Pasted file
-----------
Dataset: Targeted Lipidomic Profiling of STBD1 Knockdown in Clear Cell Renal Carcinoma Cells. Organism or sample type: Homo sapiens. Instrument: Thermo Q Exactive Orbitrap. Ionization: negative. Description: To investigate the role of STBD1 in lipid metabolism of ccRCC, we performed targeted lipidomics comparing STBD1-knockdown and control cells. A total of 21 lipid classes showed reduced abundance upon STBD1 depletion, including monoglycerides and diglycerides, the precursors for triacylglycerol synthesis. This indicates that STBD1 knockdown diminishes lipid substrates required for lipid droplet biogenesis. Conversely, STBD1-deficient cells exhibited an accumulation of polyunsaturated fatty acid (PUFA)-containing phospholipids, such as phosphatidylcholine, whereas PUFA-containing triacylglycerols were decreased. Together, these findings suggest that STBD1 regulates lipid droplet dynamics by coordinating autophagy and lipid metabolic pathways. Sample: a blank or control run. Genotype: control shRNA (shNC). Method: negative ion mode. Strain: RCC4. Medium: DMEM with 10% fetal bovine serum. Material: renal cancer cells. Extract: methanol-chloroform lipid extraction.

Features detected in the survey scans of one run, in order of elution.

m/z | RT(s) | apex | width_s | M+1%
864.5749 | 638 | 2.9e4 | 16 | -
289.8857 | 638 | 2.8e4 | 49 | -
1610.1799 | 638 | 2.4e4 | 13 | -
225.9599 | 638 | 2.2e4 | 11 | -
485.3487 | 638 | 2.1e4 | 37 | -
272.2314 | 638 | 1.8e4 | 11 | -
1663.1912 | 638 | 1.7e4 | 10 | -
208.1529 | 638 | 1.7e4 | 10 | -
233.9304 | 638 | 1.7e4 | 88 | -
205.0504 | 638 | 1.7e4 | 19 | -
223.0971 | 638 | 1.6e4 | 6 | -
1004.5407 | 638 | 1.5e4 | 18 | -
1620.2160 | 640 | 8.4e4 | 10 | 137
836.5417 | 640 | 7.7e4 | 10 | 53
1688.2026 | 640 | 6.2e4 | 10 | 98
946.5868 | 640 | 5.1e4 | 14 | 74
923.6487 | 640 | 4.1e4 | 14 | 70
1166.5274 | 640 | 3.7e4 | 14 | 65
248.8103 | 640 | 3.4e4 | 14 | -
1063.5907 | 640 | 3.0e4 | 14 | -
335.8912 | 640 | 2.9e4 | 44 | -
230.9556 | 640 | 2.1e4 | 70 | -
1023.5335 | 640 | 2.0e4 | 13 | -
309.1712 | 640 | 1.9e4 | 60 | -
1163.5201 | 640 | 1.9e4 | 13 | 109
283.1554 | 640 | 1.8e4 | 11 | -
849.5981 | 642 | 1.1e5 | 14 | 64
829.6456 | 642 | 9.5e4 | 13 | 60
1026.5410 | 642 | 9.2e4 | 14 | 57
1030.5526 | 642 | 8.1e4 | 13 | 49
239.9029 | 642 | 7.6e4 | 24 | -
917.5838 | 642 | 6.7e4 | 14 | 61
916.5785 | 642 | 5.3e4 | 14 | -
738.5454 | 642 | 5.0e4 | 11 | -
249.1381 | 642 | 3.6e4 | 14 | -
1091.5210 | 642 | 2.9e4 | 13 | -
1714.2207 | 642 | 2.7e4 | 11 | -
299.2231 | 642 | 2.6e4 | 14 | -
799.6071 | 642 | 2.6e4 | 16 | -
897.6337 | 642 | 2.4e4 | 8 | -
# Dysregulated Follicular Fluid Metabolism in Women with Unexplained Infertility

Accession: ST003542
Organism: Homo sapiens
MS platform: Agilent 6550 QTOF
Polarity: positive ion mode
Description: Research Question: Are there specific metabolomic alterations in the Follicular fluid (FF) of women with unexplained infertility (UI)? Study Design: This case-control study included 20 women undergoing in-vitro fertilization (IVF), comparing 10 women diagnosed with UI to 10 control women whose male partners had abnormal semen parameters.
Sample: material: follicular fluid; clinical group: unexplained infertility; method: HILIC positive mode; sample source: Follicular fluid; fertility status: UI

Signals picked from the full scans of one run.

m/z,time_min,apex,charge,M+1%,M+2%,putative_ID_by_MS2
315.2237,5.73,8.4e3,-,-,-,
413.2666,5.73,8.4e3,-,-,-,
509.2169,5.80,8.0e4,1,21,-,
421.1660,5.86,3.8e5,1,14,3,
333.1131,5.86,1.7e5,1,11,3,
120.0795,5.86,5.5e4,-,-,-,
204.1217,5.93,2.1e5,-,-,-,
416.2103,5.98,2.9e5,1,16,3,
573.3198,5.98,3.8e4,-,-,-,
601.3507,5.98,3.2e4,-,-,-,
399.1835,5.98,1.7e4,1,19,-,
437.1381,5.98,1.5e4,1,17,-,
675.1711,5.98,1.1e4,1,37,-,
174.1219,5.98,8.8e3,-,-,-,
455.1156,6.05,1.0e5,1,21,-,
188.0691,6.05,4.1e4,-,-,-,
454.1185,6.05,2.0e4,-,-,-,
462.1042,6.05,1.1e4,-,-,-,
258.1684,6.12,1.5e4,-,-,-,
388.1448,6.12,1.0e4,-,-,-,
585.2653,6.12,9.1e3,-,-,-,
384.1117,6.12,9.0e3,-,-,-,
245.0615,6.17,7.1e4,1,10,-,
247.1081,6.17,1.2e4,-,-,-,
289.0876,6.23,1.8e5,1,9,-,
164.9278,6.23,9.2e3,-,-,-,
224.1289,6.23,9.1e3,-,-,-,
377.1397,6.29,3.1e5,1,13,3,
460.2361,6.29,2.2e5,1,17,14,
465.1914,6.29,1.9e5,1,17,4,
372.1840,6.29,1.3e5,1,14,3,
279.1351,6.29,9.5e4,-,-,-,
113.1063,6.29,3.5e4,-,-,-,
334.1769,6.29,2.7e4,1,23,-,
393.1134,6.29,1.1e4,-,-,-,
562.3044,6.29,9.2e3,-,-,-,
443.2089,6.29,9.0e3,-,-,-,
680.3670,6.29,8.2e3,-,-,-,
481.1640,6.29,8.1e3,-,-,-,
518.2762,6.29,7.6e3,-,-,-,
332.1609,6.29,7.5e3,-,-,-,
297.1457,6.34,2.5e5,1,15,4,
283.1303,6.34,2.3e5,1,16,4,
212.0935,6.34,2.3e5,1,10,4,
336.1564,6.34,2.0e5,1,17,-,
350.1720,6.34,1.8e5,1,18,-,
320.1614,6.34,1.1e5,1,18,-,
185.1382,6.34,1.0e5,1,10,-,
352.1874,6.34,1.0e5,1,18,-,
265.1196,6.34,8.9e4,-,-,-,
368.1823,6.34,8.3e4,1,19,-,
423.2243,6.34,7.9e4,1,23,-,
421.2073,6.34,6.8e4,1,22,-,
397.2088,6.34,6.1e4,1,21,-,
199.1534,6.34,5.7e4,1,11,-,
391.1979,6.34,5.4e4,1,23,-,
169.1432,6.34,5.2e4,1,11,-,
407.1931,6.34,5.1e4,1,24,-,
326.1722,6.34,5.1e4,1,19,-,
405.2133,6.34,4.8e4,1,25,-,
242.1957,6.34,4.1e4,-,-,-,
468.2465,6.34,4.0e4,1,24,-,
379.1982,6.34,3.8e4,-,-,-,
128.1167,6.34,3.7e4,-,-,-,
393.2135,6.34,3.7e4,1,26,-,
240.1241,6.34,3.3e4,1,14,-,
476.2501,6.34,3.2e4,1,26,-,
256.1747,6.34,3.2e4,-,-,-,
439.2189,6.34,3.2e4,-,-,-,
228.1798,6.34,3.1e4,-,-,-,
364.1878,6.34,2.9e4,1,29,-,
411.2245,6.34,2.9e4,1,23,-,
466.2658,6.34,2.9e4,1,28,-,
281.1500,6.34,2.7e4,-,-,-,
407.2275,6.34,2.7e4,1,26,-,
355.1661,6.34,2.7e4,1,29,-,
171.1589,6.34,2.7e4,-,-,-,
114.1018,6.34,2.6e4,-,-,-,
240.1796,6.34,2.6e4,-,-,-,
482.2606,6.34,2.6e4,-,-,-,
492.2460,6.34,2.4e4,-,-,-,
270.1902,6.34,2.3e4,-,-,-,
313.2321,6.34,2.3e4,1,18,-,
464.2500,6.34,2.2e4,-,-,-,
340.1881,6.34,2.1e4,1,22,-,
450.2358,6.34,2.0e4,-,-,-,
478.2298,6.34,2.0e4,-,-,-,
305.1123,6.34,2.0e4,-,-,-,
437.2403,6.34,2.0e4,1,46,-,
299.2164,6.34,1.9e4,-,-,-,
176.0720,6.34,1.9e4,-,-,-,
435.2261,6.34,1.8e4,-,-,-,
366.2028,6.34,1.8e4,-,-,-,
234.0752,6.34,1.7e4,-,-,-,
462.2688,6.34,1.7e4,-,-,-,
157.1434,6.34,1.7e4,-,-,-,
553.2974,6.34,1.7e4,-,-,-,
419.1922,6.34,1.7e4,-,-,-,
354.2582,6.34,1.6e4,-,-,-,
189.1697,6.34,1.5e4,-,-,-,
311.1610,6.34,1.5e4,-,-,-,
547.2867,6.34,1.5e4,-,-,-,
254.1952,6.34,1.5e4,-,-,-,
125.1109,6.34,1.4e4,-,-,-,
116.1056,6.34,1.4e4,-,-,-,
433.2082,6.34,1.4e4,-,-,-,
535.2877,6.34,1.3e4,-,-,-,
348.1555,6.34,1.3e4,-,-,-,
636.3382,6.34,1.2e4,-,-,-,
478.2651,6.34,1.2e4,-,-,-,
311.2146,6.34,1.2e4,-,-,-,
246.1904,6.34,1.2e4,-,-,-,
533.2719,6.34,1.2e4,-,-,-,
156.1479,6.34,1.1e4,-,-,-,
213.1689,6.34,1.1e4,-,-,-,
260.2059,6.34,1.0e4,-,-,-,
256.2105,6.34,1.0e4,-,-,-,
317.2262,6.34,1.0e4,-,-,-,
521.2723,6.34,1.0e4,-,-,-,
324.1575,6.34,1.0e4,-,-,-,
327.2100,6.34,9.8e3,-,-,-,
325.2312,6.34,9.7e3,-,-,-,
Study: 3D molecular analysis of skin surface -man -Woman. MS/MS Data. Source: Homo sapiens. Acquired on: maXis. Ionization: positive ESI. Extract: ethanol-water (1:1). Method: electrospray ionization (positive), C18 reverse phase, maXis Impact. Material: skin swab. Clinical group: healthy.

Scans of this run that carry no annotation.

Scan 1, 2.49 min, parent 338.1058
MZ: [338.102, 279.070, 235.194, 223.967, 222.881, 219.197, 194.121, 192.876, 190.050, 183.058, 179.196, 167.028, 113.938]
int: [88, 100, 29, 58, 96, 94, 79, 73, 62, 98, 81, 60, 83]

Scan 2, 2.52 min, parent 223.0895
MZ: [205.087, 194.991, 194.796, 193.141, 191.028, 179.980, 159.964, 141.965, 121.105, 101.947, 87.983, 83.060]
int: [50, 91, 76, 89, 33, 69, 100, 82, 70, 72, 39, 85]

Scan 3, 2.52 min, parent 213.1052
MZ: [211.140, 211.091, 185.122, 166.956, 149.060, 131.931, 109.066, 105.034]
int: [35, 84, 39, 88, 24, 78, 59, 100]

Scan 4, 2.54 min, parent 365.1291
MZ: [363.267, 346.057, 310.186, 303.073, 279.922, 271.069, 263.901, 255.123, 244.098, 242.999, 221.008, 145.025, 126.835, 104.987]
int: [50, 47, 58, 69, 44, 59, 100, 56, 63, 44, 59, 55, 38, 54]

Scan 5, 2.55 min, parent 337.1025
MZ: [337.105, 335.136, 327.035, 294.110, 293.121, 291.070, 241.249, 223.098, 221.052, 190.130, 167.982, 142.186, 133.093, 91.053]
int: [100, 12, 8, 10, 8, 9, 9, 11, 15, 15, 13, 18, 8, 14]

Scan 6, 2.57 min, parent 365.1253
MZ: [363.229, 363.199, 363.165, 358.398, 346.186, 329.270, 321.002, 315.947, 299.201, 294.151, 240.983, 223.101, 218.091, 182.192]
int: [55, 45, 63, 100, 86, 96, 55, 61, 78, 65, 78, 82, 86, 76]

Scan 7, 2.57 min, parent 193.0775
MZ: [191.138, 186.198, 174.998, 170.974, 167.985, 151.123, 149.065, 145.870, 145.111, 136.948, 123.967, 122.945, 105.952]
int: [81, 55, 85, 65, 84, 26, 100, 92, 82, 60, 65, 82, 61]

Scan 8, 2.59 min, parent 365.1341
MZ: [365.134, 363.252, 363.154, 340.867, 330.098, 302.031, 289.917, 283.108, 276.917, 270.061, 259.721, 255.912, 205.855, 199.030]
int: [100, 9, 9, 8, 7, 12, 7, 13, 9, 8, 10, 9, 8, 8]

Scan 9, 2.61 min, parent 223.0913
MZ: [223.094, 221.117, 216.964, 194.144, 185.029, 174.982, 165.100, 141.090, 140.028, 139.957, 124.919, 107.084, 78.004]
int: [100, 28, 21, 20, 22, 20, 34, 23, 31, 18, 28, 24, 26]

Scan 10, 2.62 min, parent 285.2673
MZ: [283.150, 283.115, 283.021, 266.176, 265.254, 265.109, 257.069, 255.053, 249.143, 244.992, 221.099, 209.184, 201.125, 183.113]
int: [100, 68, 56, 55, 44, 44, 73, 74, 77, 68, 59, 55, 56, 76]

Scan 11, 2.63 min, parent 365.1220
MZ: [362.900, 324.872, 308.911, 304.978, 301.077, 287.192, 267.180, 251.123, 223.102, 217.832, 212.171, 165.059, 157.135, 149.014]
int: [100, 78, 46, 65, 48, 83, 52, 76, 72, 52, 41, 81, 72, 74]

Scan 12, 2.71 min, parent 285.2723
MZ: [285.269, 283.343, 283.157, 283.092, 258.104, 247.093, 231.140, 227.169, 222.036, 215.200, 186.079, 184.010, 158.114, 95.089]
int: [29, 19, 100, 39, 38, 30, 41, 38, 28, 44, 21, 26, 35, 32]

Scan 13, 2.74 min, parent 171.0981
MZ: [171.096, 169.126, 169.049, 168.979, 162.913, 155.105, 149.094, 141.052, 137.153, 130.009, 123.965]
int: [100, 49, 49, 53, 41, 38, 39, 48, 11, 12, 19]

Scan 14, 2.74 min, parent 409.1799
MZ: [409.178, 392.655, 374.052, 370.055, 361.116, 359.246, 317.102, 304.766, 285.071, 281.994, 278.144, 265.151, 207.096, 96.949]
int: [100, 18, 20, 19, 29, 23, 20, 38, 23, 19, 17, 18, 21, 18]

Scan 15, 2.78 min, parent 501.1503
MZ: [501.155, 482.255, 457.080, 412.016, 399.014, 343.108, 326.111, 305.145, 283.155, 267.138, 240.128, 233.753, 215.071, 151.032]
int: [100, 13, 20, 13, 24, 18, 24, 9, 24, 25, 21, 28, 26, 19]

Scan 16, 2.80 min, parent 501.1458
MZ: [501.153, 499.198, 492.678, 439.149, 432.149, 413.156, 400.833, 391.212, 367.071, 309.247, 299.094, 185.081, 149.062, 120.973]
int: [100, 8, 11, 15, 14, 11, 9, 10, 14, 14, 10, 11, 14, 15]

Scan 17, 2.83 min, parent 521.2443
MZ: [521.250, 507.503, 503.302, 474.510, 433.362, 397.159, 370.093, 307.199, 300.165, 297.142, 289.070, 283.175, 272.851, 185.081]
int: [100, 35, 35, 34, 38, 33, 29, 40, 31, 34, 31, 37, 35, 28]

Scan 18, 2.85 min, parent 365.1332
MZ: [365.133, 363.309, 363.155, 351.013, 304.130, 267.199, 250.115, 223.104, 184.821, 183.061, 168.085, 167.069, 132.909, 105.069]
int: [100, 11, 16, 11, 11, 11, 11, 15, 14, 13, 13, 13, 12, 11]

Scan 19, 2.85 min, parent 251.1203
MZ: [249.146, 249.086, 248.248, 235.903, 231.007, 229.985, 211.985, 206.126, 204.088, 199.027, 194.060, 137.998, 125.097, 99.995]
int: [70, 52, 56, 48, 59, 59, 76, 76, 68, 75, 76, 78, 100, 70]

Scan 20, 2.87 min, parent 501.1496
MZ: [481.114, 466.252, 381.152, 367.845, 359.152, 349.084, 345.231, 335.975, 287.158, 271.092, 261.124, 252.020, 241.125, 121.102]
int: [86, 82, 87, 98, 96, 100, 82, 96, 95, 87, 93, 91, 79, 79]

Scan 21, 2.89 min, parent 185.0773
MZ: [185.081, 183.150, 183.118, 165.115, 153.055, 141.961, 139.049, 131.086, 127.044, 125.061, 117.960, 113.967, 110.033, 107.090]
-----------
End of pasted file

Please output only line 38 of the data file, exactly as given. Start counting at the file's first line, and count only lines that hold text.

249.1381 | 642 | 3.6e4 | 14 | -